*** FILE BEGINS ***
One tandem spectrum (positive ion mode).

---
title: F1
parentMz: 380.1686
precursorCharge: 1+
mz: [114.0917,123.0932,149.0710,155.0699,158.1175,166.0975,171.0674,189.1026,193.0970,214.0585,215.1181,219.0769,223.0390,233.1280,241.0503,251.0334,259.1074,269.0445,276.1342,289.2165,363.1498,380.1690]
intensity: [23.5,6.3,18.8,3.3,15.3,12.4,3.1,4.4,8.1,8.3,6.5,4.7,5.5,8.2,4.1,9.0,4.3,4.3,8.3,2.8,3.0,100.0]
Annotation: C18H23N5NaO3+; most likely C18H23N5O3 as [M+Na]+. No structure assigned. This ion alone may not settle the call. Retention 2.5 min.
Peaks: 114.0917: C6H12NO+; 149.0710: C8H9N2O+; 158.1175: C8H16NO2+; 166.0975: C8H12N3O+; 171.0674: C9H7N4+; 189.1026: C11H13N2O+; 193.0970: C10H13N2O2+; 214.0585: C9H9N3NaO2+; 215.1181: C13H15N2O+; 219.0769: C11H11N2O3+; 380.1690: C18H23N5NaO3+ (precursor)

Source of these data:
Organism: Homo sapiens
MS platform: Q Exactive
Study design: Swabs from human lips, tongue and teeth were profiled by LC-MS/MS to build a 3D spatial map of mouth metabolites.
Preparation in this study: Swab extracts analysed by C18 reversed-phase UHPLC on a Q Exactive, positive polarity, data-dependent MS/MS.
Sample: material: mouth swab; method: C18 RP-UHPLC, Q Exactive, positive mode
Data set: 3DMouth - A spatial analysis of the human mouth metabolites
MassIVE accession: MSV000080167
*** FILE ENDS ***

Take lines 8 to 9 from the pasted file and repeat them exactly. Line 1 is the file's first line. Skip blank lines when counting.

Annotation: C18H23N5NaO3+; most likely C18H23N5O3 as [M+Na]+. No structure assigned. This ion alone may not settle the call. Retention 2.5 min.
Peaks: 114.0917: C6H12NO+; 149.0710: C8H9N2O+; 158.1175: C8H16NO2+; 166.0975: C8H12N3O+; 171.0674: C9H7N4+; 189.1026: C11H13N2O+; 193.0970: C10H13N2O2+; 214.0585: C9H9N3NaO2+; 215.1181: C13H15N2O+; 219.0769: C11H11N2O3+; 380.1690: C18H23N5NaO3+ (precursor)